The process has to start simultaneously from the bottom and the top. From the bottom, we have to have civil society elements who will engage themselves in civic education, that is motivating the common people not to vote for corrupt politicians. This type of effort might not be effective in a short time. Political leaders have to start off from the top, by fielding respectable candidates without any questionable background. So everything relates to the psyche and orientation of the political leaders. We don't have a strong civil society background for promoting democracy. This point has never been addressed properly, neither by the politicians nor by academic researchers. Advocacy groups and civil society elements should start off with civic education.
Since the middle class plays an important role in the civil society voice, how can they be sensitised properly?
Democracy grows in a country if there's a sizable and strong middle class. But since independence, the middle class suffered a lot due to the wrong policies of the governments. In the last couple of decades, the middle class was hit under the belt because of the terrible economic scenario. This may be one of root causes why the civil society has not grown as expected. Our leaders haven't groomed up a civil society that would sustain democracy.
I want to draw attention to the fact that our Constitution has become undemocratic because of the 14 amendments made to it. Out of the 14 amendments, more than six are anti-democratic. The eighth amendment, which declares Islam as the state religion, is neither Islamic nor democratic. The then president, H.M. Ershad did this to gain legitimacy because religion appeals to public sentiment. If the country's constitution remains undemocratic, how can that country be democratic politically?
Do you think the CTG's timing for change in RPO and electoral rules was right?
The government is in a very difficult and straitjacketed position because of its bad sense of time management. Initially, it was in a stronger position and political parties were on the receiving end; now it's the opposite. The ultimatum to the government is clear proof of that. Whatever changes were made in the RPO were made with good intentions, but good intentions have not been properly implemented. In fact, throughout its tenure, the CTG has always failed to implement properly whatever good intentions it had.
Many said the government distanced itself from politicians at the beginning…
This government has learned a costly and bad lesson. It's a bad lesson because they have learnt that politics is the business of politicians, and it is costly because they have messed up by alienating the politicians. The cost will be borne by the common people.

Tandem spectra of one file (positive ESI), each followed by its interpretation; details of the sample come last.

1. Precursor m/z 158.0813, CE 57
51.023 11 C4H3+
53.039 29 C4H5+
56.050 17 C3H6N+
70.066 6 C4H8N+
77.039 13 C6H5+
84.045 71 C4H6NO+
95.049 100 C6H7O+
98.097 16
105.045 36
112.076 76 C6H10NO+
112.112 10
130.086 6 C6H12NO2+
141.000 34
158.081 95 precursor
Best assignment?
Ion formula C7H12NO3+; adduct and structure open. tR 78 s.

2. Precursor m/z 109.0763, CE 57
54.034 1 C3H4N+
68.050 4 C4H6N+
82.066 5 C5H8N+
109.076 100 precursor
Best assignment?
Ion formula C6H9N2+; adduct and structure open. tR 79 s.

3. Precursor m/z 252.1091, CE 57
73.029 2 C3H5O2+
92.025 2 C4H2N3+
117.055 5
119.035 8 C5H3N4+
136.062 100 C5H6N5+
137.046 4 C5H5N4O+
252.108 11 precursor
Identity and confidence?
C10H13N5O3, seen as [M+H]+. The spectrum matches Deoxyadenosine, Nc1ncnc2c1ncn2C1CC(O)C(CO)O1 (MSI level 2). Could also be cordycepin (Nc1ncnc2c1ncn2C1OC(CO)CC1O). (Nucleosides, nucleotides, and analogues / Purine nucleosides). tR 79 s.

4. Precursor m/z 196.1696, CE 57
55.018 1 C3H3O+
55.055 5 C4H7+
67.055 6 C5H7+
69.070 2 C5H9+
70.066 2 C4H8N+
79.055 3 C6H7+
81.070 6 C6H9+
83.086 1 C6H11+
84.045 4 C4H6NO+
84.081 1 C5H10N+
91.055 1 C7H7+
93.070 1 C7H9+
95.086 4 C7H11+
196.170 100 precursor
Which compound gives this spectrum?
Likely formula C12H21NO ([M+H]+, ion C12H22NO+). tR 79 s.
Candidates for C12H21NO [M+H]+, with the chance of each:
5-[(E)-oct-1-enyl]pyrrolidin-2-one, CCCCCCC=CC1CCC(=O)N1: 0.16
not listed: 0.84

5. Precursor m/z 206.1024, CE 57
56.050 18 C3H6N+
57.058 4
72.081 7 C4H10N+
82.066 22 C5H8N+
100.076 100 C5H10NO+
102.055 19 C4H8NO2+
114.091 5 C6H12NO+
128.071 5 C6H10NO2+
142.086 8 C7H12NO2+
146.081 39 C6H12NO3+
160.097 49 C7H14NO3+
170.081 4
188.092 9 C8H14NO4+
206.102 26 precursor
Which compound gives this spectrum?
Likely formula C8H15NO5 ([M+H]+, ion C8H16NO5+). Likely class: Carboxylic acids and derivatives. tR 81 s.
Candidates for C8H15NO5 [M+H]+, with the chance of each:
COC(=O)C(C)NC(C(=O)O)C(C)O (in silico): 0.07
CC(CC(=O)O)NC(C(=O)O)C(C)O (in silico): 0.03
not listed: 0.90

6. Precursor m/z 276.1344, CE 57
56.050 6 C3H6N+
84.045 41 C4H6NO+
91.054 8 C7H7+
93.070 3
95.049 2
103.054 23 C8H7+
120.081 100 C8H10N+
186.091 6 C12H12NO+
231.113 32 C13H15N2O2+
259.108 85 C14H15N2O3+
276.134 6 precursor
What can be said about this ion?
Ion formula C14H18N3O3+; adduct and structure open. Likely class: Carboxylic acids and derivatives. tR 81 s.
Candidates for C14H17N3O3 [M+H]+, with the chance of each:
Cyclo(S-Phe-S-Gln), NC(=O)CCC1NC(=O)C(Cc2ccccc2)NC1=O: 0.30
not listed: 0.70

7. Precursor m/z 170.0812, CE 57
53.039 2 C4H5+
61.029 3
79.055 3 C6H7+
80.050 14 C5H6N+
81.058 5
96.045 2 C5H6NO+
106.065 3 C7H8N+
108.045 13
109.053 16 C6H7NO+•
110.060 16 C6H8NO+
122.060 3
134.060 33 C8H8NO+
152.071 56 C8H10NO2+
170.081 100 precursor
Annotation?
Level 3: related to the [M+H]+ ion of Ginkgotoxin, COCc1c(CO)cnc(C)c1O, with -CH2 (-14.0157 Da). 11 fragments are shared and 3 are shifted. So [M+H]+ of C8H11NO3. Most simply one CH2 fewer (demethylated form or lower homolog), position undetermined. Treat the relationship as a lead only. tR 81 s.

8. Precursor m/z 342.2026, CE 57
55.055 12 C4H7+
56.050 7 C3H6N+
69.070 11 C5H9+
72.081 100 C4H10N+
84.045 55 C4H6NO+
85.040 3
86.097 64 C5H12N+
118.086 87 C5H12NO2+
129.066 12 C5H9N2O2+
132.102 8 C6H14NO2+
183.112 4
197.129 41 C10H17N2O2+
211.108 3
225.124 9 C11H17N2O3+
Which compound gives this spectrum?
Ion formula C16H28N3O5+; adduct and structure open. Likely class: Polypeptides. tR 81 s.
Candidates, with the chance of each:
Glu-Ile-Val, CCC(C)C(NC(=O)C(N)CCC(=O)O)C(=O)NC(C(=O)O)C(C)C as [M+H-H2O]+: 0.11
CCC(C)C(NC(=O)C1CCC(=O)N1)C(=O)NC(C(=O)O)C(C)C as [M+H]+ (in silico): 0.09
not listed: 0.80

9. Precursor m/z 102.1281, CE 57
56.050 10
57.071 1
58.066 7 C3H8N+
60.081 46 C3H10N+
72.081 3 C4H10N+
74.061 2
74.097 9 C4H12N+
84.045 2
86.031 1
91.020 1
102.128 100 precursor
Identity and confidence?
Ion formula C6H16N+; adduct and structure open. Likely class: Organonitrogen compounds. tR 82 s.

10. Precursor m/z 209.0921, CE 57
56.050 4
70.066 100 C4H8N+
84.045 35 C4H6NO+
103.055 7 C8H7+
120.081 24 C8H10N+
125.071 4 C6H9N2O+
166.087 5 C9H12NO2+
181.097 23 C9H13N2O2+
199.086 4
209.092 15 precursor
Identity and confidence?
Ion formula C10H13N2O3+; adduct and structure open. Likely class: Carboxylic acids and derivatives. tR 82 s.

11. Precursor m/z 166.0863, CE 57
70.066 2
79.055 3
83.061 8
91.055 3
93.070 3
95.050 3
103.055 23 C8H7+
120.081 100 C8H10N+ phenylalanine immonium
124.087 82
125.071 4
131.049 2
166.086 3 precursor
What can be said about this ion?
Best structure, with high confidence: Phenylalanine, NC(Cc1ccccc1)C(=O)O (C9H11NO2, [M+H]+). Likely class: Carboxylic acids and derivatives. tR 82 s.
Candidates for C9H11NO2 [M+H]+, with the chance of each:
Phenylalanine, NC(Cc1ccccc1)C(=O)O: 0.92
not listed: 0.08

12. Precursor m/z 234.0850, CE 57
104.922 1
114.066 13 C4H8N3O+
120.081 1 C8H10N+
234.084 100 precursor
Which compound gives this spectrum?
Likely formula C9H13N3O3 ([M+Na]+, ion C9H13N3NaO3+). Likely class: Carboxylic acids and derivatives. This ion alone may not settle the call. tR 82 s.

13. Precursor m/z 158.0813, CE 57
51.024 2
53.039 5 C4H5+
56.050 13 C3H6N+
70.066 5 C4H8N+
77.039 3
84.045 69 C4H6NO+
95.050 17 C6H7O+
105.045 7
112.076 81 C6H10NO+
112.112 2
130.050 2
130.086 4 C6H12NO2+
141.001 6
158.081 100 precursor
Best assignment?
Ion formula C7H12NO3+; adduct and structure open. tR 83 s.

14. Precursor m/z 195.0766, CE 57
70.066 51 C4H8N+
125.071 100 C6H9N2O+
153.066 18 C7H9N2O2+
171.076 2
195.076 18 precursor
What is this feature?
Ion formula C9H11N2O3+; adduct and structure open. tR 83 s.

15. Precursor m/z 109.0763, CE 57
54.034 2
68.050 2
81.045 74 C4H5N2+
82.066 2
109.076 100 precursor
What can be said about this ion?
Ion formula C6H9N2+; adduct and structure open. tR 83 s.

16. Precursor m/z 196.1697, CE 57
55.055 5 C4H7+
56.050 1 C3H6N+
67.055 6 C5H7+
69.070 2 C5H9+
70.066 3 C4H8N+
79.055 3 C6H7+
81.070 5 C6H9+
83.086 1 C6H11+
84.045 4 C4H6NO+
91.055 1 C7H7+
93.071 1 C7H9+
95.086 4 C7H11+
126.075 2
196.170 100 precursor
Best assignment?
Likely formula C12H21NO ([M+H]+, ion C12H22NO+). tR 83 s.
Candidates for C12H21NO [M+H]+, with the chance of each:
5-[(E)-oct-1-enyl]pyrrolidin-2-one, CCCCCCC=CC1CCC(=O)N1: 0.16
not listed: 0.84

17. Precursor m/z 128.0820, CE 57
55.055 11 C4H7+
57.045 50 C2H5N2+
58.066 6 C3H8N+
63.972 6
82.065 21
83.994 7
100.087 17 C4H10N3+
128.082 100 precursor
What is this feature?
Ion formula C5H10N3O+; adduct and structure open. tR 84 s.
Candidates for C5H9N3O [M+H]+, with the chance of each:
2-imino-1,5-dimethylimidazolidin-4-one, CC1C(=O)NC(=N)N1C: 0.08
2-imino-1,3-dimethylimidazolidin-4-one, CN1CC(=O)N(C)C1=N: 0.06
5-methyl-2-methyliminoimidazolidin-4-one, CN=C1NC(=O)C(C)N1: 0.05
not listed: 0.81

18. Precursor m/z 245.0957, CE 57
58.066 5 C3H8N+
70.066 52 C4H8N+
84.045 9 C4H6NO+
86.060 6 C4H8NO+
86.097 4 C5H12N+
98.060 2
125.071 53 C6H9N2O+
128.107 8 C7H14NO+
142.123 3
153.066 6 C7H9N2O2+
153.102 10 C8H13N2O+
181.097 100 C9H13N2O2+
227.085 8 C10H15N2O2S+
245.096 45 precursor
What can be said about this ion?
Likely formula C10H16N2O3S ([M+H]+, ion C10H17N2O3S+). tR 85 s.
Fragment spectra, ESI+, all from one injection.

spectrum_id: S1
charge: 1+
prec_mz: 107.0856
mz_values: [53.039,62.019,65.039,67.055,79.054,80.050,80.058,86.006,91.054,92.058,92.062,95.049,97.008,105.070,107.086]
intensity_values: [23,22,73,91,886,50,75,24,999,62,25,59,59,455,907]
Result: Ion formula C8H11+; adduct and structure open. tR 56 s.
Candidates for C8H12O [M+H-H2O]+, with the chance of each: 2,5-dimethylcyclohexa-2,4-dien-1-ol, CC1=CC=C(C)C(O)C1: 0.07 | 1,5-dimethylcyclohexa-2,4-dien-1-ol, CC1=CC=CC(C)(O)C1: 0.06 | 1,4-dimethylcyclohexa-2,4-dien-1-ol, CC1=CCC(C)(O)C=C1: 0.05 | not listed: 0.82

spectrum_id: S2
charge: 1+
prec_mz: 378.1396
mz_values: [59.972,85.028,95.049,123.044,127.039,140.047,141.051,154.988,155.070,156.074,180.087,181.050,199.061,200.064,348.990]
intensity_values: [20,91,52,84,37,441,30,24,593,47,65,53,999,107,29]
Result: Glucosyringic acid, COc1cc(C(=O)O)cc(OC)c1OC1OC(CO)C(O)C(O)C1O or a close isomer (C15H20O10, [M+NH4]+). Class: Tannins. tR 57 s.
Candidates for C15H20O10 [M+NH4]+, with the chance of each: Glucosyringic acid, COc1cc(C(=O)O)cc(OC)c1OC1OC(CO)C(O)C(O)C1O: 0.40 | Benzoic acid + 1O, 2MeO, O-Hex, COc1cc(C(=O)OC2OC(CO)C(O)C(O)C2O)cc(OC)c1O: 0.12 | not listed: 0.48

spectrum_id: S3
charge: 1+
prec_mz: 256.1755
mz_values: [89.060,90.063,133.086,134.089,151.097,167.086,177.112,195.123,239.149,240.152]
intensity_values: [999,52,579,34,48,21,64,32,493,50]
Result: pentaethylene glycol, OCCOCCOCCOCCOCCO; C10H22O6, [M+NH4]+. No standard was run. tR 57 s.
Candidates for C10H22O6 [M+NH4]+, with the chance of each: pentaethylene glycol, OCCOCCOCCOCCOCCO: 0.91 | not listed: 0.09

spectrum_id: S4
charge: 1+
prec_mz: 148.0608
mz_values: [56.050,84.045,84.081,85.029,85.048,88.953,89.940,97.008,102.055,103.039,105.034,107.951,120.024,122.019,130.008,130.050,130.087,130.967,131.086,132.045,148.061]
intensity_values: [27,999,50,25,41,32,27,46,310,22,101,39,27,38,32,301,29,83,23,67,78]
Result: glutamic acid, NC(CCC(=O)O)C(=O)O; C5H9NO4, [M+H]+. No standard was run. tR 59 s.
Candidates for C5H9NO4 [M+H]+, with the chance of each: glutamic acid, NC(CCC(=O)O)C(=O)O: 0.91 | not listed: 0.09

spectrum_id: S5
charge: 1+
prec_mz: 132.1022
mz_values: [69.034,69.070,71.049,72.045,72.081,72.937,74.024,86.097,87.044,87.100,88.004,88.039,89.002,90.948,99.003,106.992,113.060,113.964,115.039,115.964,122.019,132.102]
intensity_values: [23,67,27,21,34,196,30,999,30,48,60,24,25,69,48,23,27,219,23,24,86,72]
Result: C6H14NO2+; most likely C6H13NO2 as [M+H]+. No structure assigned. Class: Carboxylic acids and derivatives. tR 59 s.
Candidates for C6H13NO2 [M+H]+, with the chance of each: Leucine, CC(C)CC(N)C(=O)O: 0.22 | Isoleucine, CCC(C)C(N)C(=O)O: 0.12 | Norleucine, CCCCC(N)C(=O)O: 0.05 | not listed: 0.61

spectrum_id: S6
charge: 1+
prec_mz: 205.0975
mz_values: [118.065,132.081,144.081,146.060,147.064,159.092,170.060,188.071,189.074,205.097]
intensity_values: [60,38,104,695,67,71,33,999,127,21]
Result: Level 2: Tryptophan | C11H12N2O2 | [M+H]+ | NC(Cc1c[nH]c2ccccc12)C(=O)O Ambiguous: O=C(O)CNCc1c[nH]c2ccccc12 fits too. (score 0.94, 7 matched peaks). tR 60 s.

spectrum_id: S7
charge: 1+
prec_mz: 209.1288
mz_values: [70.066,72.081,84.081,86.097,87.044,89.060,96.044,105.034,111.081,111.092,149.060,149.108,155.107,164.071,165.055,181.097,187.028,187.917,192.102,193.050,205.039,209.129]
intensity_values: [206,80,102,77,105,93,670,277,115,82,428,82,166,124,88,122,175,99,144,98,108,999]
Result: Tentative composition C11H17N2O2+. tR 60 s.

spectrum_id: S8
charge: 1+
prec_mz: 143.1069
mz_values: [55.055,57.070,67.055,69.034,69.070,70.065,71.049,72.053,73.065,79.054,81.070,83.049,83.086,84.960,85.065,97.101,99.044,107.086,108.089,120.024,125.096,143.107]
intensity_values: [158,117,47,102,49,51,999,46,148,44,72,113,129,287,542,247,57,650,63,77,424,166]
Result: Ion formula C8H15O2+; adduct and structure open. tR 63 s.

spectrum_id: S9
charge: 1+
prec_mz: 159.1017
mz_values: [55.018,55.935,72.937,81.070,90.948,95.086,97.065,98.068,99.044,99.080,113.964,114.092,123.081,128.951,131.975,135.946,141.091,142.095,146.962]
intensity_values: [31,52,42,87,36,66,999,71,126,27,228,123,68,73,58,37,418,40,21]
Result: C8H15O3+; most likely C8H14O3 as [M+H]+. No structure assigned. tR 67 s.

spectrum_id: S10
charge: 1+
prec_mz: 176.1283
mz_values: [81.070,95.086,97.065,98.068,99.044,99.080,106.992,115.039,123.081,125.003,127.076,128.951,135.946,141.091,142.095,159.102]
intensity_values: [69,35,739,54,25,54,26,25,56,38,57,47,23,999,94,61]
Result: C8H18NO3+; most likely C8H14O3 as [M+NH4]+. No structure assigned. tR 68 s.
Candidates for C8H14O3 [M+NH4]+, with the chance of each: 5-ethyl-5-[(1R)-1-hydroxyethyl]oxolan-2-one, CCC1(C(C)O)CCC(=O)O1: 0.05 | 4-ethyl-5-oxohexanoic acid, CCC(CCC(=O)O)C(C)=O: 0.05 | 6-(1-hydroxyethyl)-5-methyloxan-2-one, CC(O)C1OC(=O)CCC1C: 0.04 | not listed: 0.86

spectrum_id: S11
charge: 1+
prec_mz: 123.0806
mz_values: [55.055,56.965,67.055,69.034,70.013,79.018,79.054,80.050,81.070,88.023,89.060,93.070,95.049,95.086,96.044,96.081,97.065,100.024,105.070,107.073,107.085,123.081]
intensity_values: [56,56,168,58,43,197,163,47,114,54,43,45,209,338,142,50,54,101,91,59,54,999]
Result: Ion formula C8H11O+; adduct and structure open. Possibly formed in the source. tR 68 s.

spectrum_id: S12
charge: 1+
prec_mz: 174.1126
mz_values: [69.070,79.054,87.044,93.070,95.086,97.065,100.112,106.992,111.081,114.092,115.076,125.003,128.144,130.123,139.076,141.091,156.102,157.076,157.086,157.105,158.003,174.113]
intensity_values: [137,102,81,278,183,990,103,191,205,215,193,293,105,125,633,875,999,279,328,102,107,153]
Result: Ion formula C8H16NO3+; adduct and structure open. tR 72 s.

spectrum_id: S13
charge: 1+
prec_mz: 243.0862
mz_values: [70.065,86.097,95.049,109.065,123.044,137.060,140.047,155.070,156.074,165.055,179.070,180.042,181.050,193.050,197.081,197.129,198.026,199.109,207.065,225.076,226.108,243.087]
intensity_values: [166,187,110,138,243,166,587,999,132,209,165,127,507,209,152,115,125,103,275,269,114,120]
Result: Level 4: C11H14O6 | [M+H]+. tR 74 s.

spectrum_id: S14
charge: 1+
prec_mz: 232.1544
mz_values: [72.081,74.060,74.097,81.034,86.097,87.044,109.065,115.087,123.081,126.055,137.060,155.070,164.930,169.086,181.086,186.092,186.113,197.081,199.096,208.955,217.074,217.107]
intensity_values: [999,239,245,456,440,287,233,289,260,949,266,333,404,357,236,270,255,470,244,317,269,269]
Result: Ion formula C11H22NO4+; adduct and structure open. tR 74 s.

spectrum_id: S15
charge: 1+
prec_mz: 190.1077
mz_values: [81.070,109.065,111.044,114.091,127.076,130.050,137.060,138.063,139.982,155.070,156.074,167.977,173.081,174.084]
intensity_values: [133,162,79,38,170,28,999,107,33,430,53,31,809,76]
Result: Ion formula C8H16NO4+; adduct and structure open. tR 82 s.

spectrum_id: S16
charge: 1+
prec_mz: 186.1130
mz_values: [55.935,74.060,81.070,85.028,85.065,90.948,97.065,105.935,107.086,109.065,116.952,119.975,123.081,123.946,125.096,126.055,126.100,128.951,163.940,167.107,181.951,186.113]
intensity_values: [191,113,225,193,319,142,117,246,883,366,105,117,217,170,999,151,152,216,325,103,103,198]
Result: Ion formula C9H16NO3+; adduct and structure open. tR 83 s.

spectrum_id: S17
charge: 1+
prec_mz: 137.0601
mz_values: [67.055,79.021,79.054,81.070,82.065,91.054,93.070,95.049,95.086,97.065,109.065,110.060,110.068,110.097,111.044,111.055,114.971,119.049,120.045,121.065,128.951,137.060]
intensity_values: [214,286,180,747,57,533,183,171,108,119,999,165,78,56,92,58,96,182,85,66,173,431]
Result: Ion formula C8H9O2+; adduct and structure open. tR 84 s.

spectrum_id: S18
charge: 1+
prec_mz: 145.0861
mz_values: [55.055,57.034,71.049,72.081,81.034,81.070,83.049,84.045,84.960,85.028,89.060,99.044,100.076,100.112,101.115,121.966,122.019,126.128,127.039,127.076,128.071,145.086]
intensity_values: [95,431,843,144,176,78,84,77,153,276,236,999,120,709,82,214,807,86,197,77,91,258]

How do you evaluate the performance of the judiciary since 1/11?
The judiciary has been separated on paper, not rendered independent. That's why the release of all the accused has been done on political grounds. It's apparent that the judiciary has been influenced by the executive. Otherwise, how could hundreds of bails be effected in a day?
Why did it happen during the tenure of a neutral CTG?
Do we have any substantive reasons to think that this government is neutral? All the advisers served in the tenure of the last alliance government and during BNP's 1991-1996 regime in many capacities. While implementing emergency laws, the CTG didn't act properly, especially on the Prothom Alo issue and on bringing down of Lalon sculptures. Initially, the move to arrest the corrupt suspects was right. Now all have been released on political ground because there has to be an election, and without them there can't be an election. That's actually what the CTG thinks.
Do you think there was political consideration while arresting the suspects?
Not much. There were sufficient grounds actually. But the show of extraordinary force in arresting Sheikh Hasina and Khaleda Zia was uncalled for.
Evaluate the reforms attempts and success.
The government is gong to exit with a bad report card. It did try to do many good things in the beginning, but overstretched it. The CTG did not have any political power for doing these extra things, because it is an extra-constitutional administration whose only function was to hold a credible election. Most of whatever it has done in many other sectors have failed to bear fruit. They'll be leaving the education sector in a total mess. Some appointments have been made through a questionable search committee to revamp the education scenario. The worst case scenario is reform in handling the market. It has also failed to manage disaster cases properly. Even one year after the Sidr devastation, we have reports that adequate relief works have not been done and many people are still living under the open sky. NGOs and political parties were not allowed to help.
What'll happen if elections are not held in December?
Total frustration. I am concerned about what will happen to us in the future. Lessons of history provide me with some hope and optimism. Back in the past there were many occasions when Bangladesh did face situations like this but, at every stage, we underwent a transition for the better. We had mobilisation of people at grassroots to effectuate the kind of desired transition during the Language Movement in 1952, the 1969 Mass Uprising, the Liberation War etc. If we could achieve so much in the past, I'm sure we're going to achieve something in the future. But for the time being, we may be in a very delicate situation. People need to be mobilised by proper leadership.
Do you see soul-searching by politicians for their failure that led to the 1/11 changeover?
I don't think they have responded properly to the people's expectation for a qualitatively changed politics. I also don't expect them to respond properly in the future. How can I accept Ershad and Hasina sitting together and making an electoral alliance? The AL and the BNP tried to take him into their alliances before the elections scheduled for January 22. Back in 1990, Hasina and Khaleda were against Ershad, and that led to a large people's movement to bring down the tyrant. At the same time, how can I accept the scenario of Dr. Kamal Hossain and Badruddoza Chowdhury making an electoral alliance, saying that they will effect a qualitative effect in politics. This is absolutely an alliance to get into power. This is bankrupt politics, which doesn't have any thought for the people's interest.
What lesson does the 1/11 changeover leave for the politicians?
Since the 1/11 changeover, the administration and the politicians have only created a sort of bad political legacy for us. I'm not expecting any positive outcome from the election, if it is held at all.